INTRODUCTION e.g., Asthma mortality rate is 1.1%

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Asthma is a condition that affects around 1 in 12 people, about 8% of the population. Currently, in the United Kingdom, 5.4 million people have this disease with an average of 3 people who lose their lives to it 1. In 2012 1,246 people died from asthma 358 were males and 888 were females. Deaths from asthma attacks are less frequent due to medication however although the mortality rates are low in asthma compared to other lung diseases, given the manageability of asthma it should be closer to zero, e.g., Asthma mortality rate is 1.1% in 2012 whereas COPD was 26.1% 2. Although asthma prevalence is 8%, it varies widely among different ethnicities. The severity of asthma is higher in specific ethnic groups, especially those in poverty-stricken areas because of environmental exposure, care received and stress 3. Asthma becomes more prevalent and worsens in women especially those who have an early onset of menstruation which suggests that there is a correlation between sex hormones and asthma. Although it is more common for women to suffer from asthma in adulthood, childhood asthma is more frequent in boys than girls 4. Asthma is a chronic inflammatory lung disease with three factors, an increase in the responsiveness of the conducting airways resulting in AHR (Airway Hyper-responsiveness), reversible airway obstruction as well as airway inflammation 5. AHR causes the airway smooth muscle to constrict quickly due to a wide range of stimuli which leads to immune cells generating inflammation in the bronchi, narrowing the airways leading to breathlessness 168. A healthy lung function occurs when oxygen is inhaled through the mouth or nose and is taken down through the trachea which branches off into bronchi’s. Bronchi’s branch off into further bronchioles and at the end of each bronchiole are alveoli sacs where gas exchange occurs, taking oxygen to cells and tissues around the body as well as getting rid of waste products such as carbon dioxide. The most common type of asthma is allergic asthma which accounts for over 60% of asthma cases 7. Although all cases of asthma are not extrinsic (allergic), most allergic examples are seen in younger patients that show an immediate hypersensitivity to environmental allergens 5.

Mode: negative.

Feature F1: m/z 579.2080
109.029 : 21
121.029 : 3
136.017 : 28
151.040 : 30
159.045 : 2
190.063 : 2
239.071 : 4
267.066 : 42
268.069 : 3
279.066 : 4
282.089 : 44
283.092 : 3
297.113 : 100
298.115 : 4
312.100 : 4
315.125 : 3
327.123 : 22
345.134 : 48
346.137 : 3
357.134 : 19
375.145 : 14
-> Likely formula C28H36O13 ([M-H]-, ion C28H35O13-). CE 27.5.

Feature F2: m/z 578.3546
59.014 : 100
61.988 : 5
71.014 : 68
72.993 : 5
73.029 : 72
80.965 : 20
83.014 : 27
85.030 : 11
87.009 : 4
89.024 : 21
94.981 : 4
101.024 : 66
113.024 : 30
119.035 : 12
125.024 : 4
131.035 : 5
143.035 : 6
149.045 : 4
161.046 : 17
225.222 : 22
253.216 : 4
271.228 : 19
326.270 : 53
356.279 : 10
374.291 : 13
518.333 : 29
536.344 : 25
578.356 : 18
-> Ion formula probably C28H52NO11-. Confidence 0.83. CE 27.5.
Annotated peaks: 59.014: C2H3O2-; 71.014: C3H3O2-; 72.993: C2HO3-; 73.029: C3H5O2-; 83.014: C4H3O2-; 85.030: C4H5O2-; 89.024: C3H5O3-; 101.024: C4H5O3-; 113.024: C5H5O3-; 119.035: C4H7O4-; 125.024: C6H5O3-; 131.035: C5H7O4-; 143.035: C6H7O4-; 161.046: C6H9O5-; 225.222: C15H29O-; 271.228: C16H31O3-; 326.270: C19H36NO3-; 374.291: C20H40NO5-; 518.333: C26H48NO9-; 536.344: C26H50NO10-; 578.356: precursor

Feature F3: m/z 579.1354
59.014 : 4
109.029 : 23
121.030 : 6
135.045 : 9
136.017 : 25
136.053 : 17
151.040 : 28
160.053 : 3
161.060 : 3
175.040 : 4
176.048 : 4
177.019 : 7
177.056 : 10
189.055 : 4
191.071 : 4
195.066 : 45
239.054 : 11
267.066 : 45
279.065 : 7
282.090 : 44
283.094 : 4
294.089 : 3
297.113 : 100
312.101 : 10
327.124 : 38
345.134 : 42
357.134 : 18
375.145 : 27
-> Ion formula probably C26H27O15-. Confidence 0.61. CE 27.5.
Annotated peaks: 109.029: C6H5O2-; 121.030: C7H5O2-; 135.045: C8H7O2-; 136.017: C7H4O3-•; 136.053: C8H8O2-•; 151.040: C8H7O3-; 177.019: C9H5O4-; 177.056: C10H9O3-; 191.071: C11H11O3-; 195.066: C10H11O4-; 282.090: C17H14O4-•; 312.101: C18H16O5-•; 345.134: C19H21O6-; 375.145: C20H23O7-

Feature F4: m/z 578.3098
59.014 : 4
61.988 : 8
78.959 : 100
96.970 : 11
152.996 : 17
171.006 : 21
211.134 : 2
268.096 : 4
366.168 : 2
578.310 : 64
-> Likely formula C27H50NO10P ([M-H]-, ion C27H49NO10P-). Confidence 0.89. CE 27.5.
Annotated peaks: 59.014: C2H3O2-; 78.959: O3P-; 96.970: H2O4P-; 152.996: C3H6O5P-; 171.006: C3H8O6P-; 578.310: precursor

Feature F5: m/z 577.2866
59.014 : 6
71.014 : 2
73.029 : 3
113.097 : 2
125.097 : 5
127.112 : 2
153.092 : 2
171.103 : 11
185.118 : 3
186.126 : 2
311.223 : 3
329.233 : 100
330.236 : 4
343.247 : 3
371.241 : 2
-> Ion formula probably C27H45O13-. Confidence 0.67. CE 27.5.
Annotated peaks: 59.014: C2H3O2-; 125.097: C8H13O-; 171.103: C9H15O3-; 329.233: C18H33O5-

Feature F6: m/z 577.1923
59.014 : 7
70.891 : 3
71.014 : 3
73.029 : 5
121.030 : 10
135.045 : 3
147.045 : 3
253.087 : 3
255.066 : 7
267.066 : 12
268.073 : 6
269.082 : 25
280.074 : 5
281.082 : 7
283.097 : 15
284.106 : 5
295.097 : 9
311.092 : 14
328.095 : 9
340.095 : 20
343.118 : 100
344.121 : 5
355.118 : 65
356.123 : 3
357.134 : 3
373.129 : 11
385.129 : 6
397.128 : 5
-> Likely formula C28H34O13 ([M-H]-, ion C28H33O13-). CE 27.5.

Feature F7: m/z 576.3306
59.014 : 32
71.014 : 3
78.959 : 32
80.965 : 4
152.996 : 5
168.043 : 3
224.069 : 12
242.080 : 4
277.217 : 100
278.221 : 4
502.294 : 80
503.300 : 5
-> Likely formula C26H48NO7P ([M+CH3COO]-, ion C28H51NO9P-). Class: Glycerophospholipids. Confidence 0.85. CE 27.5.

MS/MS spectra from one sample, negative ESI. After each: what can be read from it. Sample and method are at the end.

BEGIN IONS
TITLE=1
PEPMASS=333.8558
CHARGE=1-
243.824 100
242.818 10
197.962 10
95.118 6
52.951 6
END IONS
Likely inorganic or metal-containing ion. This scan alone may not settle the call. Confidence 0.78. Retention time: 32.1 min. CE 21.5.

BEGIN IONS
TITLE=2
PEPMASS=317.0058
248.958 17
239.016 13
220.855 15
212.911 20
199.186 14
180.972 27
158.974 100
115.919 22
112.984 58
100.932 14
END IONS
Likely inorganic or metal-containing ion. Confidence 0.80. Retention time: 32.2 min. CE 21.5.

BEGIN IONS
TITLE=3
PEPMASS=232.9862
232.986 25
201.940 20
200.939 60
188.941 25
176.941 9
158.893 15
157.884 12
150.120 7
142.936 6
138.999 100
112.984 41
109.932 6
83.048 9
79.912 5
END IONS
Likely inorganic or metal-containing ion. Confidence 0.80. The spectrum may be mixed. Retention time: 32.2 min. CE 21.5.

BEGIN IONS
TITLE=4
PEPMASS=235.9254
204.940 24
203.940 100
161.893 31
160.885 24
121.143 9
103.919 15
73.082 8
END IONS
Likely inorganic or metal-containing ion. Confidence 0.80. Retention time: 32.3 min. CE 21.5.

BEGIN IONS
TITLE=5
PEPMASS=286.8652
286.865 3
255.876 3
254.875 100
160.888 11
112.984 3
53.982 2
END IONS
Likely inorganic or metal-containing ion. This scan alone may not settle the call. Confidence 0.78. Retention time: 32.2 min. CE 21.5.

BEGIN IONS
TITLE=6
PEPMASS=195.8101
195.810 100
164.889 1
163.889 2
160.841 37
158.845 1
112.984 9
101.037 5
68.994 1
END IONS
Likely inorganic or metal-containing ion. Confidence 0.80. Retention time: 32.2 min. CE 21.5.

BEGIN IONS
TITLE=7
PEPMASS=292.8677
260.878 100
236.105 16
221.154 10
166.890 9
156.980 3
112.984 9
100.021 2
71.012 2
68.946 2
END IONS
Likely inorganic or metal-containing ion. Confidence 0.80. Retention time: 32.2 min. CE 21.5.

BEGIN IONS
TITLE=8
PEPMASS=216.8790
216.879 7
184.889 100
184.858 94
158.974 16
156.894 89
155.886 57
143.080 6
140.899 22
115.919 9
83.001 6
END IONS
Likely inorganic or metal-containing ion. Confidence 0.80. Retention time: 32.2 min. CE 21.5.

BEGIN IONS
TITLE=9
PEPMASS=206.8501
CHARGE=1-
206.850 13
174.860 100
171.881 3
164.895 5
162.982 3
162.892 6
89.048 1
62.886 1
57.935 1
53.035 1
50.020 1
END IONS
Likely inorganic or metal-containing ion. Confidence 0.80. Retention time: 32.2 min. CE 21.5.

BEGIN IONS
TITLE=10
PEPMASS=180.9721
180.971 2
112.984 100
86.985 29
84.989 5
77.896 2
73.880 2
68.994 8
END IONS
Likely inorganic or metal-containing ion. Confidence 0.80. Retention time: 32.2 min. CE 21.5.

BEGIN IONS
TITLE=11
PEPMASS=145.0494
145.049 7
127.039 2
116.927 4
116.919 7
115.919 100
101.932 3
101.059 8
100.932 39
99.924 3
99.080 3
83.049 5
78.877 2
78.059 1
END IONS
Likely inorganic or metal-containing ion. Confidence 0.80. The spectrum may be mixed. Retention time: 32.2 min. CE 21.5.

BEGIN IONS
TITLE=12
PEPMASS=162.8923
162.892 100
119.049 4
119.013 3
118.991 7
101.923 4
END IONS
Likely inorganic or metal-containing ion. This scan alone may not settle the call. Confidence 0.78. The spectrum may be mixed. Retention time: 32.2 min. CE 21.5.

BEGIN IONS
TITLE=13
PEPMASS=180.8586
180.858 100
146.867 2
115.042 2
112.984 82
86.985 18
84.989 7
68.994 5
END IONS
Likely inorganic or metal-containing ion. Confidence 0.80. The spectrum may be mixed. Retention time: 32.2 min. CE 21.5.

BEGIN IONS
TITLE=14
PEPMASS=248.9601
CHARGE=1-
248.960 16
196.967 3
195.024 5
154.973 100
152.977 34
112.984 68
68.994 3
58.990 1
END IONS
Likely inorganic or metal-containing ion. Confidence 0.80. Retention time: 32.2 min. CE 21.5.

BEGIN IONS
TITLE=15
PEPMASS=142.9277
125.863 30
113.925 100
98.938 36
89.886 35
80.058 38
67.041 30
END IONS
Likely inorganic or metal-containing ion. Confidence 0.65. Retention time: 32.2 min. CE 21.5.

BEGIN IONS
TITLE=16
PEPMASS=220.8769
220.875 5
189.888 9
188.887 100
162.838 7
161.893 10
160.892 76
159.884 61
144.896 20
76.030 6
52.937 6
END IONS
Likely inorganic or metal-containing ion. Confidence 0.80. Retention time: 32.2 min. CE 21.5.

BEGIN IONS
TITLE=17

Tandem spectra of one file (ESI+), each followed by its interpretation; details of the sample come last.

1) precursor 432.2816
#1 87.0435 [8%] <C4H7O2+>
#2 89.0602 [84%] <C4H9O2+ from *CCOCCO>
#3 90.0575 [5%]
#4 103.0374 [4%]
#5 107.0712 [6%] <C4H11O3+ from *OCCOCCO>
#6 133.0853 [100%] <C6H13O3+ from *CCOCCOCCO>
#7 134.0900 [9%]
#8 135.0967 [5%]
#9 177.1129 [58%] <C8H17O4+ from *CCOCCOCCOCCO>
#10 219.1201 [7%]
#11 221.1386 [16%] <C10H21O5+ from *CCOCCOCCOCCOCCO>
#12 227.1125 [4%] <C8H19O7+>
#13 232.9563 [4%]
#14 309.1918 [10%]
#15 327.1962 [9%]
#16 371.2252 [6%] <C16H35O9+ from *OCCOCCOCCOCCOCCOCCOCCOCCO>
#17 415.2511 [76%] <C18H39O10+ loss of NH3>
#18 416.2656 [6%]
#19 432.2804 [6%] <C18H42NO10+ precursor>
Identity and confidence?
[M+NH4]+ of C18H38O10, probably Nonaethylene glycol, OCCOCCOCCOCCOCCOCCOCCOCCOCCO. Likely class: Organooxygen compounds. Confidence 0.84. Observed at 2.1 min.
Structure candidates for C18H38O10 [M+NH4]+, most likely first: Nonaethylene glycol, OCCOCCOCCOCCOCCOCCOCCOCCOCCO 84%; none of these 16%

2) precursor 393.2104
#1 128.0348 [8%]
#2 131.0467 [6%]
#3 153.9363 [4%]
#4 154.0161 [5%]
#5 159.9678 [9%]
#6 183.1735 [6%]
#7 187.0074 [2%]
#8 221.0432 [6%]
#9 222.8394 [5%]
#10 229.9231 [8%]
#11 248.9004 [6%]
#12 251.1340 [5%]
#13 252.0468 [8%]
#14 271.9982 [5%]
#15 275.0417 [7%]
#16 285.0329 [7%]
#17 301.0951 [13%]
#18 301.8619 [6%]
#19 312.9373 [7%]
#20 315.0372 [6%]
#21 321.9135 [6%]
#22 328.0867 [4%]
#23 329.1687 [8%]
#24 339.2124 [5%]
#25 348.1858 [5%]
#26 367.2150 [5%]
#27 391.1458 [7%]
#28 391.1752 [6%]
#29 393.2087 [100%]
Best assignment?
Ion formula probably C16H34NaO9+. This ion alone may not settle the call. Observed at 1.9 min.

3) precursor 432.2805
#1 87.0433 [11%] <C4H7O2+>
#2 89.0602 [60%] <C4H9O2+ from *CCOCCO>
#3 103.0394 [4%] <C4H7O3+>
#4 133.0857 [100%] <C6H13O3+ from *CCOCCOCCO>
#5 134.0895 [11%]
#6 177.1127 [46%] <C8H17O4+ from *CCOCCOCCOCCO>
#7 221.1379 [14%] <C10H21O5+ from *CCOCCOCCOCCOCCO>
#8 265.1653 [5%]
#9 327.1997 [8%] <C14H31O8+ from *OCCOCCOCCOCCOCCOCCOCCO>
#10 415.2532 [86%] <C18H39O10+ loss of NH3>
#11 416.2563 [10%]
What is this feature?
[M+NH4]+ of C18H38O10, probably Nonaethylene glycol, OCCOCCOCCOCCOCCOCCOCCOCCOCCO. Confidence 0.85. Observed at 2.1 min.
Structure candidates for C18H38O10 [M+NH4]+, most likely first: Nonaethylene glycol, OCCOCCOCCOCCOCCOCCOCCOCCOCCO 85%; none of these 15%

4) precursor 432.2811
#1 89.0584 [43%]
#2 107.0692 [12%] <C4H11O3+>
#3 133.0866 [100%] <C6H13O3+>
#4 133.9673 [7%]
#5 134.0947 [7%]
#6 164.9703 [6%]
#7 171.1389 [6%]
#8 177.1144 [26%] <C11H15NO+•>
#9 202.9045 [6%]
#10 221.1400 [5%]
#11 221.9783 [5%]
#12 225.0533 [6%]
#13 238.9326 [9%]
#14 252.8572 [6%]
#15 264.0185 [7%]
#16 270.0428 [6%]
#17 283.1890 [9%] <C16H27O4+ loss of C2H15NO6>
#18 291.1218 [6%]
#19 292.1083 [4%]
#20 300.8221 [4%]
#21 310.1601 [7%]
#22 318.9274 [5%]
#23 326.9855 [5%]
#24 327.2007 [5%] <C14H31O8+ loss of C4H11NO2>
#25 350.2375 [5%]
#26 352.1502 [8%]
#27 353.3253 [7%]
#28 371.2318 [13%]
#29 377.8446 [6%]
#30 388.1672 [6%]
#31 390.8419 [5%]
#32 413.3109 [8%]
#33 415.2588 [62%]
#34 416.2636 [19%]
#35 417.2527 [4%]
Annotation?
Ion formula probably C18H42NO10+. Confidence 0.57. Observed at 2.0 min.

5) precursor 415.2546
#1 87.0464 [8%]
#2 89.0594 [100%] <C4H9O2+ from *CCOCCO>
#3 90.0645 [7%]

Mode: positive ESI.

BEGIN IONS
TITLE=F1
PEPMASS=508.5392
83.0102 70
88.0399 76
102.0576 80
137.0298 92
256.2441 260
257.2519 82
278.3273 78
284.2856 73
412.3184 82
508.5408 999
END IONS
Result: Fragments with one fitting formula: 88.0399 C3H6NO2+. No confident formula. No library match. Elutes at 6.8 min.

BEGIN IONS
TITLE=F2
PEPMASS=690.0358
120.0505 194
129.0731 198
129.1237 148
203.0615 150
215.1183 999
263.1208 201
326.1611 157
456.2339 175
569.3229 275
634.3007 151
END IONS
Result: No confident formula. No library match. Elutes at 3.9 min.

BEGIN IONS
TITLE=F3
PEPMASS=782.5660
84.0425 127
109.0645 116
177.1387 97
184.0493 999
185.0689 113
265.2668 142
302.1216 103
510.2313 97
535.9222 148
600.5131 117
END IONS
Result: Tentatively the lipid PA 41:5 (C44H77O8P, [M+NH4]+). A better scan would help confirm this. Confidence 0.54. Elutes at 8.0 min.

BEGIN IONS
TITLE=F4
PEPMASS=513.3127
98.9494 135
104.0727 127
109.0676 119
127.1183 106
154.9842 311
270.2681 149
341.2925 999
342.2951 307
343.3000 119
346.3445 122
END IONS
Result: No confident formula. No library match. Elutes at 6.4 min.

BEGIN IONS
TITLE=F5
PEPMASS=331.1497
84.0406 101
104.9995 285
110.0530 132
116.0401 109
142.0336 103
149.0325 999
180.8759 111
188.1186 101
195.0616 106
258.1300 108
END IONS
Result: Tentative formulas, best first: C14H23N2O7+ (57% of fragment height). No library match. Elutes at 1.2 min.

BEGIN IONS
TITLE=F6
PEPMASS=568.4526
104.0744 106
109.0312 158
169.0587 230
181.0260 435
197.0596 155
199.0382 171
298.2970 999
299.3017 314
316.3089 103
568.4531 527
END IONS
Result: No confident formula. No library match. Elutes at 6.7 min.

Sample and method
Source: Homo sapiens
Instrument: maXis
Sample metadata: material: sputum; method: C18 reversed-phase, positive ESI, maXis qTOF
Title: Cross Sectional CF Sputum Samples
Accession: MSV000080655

Types of Asthma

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There are two types of asthma, Atopic asthma which is extrinsic and non-atopic asthma which is intrinsic. Atopic asthma is due to an allergy to antigens resulting in a heightened immune response to either food or inhaled common allergens 9. Usually, the allergens are airborne in the form of dust, smoke, animal dander and pollen. Intrinsic asthma is caused by recurrent infections of the bronchi due to bacteria or viruses which lead to an infection. Airway cooling can also lead to an attack which is due to exercise and change in temperatures (e.g. cold weather) or emotional stress, non-specific irritants cause these attacks. Another type of asthma classed as ‘mixed’ is when a patient has a combination of atopic and non-atopic asthma factors. Atopic asthma is more common and has a childhood onset due to a hypersensitivity reaction to the immune response. The symptoms that arise with an asthma attack is a wheezing type of respiration, pale skin, bluish colour to the lips or skin(cyanosis) along with a production of thick sputum as the attack progresses 10.